countries, The United States hae authorized ite companies to legally engage 
in mining in the deep seabedse, a unilateral decision which is considered 
provisional until a universal etaendard ie substituted for it. And futuro= 
logists are beginning to talk about “floating cities,” with thought being 
given to the development of the platforms used for the extraction of of] in 
order to accommodate town dwellers cut off from land (like dissident 
@ivorities), who will perhape make claim to an area on the high sea on the 
basie of their aquatic settlement. 

However, it is not necessary to give such free rein to the flighte of our 
imagination in order to point out the expectations being generated by the 
oceans and the emerging tendency to appropriate thes, Because of this, the 
Geneva Conference has an unquestioned importance, particularly for countries 
with an extended coastline such ae our own, @ country, moreover, which since 
the 1940's has been a pioneer in the definition of an updated Law of the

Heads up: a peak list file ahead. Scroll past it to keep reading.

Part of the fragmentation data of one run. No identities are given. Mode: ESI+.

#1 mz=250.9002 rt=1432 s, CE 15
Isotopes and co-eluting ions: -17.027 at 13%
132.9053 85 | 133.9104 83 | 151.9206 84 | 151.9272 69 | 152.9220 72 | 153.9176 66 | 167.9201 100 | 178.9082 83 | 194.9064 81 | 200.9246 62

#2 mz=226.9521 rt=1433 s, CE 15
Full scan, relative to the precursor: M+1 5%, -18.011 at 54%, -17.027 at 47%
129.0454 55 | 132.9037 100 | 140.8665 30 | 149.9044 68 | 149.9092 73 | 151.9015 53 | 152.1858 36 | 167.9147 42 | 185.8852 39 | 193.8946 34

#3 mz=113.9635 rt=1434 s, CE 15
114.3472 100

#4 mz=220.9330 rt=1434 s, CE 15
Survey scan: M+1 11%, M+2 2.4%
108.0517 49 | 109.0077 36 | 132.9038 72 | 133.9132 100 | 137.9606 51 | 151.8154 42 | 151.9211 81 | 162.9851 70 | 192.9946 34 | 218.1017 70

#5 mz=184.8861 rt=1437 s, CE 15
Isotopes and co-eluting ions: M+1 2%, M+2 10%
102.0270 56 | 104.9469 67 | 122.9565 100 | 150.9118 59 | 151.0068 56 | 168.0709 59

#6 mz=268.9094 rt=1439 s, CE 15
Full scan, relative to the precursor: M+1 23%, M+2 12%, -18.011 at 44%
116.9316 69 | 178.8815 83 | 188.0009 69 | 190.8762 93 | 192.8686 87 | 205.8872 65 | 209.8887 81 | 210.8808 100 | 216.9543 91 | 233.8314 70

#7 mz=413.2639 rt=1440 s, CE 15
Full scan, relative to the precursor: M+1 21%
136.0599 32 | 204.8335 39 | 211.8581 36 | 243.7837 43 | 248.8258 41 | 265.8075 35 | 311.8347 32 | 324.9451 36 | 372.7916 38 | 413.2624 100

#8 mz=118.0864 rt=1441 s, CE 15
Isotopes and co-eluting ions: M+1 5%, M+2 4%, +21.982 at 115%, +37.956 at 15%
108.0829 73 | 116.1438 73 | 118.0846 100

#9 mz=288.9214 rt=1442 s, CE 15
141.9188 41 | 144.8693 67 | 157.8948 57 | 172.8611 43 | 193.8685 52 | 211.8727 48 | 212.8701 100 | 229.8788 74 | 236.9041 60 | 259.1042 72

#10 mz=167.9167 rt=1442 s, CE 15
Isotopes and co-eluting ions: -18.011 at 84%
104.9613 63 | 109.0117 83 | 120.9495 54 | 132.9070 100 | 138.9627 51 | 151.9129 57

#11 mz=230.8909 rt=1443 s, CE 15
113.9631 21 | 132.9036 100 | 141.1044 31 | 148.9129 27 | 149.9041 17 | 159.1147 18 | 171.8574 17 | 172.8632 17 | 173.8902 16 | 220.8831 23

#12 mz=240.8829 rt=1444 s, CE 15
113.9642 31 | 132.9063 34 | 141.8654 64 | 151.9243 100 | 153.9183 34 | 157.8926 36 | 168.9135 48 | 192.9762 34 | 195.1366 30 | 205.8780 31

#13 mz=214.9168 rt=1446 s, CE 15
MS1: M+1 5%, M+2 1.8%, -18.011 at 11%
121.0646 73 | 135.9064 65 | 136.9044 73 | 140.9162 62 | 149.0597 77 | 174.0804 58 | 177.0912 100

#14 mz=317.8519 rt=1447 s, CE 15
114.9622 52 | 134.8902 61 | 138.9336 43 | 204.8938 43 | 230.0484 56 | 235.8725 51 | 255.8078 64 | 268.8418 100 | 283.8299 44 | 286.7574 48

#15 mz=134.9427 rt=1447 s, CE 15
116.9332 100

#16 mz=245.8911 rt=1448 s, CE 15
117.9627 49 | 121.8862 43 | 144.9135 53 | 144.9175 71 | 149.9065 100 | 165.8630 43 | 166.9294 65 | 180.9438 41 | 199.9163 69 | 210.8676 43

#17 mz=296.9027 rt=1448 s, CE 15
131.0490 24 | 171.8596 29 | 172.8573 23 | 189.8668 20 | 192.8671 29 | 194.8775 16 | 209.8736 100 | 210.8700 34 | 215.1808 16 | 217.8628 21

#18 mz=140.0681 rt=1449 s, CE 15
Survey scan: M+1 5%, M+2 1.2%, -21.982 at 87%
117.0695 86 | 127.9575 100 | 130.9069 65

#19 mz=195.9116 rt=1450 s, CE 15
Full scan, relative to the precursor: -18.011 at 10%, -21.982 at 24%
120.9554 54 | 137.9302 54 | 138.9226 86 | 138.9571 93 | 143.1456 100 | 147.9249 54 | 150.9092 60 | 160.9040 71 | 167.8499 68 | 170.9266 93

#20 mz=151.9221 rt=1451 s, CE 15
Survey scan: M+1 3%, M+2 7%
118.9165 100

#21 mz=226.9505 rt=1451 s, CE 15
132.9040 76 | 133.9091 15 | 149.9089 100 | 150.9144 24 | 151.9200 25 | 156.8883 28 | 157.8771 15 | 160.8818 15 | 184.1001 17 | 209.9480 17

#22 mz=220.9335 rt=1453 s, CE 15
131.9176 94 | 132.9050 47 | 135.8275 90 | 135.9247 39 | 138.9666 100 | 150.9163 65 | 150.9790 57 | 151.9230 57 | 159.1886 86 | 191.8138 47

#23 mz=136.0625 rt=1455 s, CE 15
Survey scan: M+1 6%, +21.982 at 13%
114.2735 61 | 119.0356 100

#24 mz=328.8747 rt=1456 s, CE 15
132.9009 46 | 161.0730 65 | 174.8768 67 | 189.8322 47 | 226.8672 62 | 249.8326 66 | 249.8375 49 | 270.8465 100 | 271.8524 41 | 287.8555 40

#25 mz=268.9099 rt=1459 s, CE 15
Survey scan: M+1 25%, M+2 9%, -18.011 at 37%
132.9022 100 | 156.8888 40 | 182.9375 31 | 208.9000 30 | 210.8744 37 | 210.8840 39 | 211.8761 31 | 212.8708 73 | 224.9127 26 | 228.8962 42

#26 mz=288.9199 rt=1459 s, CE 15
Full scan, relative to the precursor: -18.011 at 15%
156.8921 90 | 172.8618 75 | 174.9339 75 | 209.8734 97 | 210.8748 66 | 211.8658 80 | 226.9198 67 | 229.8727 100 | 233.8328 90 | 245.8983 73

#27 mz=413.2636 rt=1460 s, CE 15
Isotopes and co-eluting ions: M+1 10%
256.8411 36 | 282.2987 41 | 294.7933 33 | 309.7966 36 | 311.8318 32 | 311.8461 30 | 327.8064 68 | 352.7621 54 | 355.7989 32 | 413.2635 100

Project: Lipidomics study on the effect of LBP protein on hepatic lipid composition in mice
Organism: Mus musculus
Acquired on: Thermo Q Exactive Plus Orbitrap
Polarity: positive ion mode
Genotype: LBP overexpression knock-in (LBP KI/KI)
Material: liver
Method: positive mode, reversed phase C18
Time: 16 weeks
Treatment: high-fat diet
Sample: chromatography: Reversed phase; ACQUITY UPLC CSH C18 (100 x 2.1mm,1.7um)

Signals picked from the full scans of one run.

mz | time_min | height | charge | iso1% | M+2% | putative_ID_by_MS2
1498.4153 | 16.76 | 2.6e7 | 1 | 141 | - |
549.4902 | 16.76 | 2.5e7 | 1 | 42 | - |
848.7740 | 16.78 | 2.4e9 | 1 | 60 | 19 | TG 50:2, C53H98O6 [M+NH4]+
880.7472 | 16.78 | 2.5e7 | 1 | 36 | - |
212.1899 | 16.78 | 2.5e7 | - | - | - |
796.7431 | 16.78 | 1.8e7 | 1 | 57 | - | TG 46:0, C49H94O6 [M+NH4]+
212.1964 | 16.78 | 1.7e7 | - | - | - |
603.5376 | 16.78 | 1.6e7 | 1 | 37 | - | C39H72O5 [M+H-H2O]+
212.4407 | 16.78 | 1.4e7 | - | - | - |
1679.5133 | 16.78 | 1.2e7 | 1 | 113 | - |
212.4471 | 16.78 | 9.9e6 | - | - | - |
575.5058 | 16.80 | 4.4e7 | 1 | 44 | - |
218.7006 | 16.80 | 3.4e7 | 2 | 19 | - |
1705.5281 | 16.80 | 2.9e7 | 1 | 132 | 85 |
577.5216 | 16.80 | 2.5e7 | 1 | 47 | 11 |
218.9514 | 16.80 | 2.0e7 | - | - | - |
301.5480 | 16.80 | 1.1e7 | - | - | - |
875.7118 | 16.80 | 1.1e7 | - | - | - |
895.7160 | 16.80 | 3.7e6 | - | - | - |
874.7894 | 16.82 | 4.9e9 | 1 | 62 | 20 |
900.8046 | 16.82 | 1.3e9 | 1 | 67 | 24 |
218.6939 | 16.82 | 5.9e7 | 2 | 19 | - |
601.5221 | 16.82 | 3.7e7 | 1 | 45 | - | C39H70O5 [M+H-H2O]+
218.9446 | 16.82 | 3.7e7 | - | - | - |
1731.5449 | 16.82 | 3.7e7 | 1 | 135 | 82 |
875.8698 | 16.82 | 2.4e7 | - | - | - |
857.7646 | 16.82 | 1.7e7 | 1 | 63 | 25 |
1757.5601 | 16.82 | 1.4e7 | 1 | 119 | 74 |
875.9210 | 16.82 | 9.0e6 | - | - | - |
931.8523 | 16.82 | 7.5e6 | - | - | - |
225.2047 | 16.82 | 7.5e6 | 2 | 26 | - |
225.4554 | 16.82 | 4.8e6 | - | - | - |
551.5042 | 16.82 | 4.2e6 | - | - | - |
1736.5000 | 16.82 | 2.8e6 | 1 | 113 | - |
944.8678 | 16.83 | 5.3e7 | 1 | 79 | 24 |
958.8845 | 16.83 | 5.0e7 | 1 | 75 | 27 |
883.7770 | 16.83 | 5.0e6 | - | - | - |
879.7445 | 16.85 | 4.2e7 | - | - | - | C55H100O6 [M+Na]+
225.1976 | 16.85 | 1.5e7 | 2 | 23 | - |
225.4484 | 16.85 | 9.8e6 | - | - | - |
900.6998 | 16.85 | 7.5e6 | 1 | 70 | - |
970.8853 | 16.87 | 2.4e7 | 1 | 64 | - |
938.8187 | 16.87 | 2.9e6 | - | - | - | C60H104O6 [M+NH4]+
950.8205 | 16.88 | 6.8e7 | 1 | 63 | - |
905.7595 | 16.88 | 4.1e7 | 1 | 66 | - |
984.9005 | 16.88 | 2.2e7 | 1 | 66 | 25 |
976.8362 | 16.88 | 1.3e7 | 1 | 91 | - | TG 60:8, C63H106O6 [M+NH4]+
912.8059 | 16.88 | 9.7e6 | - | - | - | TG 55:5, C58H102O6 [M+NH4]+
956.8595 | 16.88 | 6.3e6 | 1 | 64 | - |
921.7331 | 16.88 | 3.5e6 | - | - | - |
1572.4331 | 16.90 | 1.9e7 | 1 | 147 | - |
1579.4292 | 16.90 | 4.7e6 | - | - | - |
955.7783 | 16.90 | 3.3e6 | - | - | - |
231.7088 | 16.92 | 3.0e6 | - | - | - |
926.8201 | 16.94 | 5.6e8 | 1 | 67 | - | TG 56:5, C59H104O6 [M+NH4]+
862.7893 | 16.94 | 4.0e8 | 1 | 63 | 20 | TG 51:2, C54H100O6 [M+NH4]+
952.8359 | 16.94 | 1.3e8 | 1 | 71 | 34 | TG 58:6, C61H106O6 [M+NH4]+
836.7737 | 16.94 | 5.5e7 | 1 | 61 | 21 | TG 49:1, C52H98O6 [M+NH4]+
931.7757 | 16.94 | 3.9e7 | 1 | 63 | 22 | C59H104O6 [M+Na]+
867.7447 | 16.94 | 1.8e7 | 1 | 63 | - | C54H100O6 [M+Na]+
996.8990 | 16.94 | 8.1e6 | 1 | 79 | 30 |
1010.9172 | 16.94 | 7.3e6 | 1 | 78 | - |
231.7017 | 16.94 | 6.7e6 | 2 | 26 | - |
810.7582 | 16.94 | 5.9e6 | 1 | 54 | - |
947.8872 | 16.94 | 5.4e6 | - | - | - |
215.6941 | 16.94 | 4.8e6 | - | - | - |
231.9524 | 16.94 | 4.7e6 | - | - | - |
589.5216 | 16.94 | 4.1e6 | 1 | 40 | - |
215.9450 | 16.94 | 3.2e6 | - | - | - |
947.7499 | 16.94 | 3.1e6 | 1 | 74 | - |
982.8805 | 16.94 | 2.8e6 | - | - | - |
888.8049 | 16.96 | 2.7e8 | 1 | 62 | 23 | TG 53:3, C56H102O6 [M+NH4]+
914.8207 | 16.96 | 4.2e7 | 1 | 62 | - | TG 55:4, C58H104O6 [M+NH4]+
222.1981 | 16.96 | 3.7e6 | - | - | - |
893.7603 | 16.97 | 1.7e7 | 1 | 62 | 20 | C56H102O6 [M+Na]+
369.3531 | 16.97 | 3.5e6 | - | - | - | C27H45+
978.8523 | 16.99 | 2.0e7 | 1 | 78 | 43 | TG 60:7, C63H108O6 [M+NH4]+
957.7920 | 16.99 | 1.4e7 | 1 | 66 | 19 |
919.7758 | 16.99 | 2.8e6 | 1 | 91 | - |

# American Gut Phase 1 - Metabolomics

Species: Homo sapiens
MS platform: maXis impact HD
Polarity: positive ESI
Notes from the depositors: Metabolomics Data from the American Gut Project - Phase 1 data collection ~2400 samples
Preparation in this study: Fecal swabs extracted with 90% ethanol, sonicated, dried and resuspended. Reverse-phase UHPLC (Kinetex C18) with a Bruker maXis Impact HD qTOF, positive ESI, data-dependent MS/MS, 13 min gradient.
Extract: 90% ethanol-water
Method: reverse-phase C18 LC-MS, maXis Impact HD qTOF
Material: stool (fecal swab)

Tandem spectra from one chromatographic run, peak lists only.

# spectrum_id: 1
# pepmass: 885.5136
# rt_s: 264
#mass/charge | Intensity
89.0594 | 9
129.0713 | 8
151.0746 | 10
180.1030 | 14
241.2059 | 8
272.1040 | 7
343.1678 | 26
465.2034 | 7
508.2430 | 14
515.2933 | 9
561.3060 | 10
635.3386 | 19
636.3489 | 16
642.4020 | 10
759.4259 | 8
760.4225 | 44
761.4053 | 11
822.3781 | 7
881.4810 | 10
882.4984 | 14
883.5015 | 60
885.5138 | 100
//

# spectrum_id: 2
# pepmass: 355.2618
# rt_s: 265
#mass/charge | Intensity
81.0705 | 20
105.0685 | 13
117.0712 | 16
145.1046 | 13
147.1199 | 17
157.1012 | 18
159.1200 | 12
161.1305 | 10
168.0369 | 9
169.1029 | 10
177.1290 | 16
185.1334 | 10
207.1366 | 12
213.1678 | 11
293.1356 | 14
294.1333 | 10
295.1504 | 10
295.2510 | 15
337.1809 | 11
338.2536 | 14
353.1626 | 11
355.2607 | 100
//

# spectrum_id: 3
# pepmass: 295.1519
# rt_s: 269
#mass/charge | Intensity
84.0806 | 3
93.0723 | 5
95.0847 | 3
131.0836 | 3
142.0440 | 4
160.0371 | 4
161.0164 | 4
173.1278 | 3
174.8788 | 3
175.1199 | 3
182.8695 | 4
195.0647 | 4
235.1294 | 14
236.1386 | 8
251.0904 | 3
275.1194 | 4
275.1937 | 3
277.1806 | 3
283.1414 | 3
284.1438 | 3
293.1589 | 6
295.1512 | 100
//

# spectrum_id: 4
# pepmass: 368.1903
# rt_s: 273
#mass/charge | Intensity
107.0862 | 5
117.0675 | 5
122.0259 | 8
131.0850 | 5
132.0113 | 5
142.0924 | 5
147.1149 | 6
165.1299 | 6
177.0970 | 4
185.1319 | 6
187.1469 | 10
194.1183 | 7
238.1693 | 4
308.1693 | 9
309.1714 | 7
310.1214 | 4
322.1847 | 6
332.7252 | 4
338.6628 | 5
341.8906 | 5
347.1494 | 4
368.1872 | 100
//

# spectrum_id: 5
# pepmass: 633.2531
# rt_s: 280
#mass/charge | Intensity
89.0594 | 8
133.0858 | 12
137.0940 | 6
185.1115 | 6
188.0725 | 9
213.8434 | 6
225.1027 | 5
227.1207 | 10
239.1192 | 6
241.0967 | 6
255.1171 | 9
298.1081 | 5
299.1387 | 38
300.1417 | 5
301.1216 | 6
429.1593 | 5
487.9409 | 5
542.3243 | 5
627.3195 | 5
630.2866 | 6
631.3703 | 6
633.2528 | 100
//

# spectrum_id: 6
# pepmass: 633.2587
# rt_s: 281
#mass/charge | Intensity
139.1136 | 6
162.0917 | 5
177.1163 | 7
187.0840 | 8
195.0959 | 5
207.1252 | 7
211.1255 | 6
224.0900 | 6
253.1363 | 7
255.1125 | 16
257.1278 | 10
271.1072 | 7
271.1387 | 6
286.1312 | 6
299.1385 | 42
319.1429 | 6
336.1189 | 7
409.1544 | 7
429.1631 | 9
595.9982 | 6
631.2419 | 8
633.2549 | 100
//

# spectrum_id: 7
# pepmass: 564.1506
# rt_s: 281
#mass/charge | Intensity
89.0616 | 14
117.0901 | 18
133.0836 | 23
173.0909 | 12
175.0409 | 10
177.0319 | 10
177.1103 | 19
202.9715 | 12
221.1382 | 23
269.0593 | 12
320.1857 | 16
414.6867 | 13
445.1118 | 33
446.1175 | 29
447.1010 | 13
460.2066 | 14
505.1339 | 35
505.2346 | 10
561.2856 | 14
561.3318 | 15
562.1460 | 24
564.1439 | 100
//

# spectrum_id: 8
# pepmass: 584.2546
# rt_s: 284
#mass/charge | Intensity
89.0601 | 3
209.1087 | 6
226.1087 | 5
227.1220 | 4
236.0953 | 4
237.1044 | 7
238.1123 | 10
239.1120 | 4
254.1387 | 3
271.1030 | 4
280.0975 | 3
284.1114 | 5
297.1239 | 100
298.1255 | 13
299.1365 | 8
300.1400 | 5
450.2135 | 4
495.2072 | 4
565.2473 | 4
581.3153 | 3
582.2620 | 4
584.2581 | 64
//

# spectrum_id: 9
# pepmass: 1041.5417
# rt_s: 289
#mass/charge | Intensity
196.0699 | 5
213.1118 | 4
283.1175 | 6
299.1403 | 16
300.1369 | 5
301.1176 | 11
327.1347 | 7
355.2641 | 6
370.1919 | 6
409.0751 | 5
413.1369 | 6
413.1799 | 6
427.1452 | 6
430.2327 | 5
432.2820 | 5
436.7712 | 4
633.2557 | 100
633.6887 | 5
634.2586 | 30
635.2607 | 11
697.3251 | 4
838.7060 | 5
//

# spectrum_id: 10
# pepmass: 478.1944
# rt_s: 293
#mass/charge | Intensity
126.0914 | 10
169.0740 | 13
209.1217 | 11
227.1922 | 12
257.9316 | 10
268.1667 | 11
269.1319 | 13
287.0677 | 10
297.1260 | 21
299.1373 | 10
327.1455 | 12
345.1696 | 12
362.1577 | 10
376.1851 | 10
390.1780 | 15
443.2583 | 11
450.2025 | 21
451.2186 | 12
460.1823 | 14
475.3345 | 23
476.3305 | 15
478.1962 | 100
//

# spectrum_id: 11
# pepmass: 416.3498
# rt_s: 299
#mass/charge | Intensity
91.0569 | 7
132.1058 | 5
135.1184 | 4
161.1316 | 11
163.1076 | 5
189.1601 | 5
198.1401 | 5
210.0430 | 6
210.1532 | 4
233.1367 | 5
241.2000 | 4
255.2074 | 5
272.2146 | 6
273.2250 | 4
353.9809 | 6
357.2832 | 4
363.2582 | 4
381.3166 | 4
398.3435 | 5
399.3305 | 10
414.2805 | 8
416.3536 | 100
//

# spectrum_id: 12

The subject of the seabede is aleo significant because on the basis thereof 
claims are being prepared by nations which have 4 right to share in the 
resources of those seabeds and by others which, in addition, have the sodern 
technologies to exploit them. And the subject lends iteelf to the creation 
of a new and powerful international authority which would be responsible for 
administering and harmonizing the rights of nations and companies in the 
exploitation of ocean sinerale. 

The equitable resolution of these points would be 4 substantial contribution 
to the equilibrium of the new world which already can be discerned on the 


PAOL2109 Parie AFP in Spanish 1549 GMT 31 Aug 80 

[Text) Quito, 3) Aug (AFPP)--The Ecuadorean Government has banned industrial 
fishing by vessels with foreign {lage within a 60-nautical mile area both 
around the mainland and the islands. 

in order to safeguard the rational exploitation and conservation of the 
fishing resources availabe in Ecuador's territorial waters, the govern- 
ment has issued an executive decree setting several norms on fishing by 
foreign vessels. 

According to the document, foreign ships shall pay the following fees 
to operate in Ecuador's territorial waters: 

--§2,000 for a fishing license valid for one calendar year. 

~-$160 per net registered ton for a fishing permit valid for one trip 
pursuant to the bylaws of the law on fishing and fisheries development. 

--No licenses or permits will be given foreign vessels of over 600 tons 
of net registered hold. 

~-Industrial fishing is banned for foreign vessels within a 60-nautical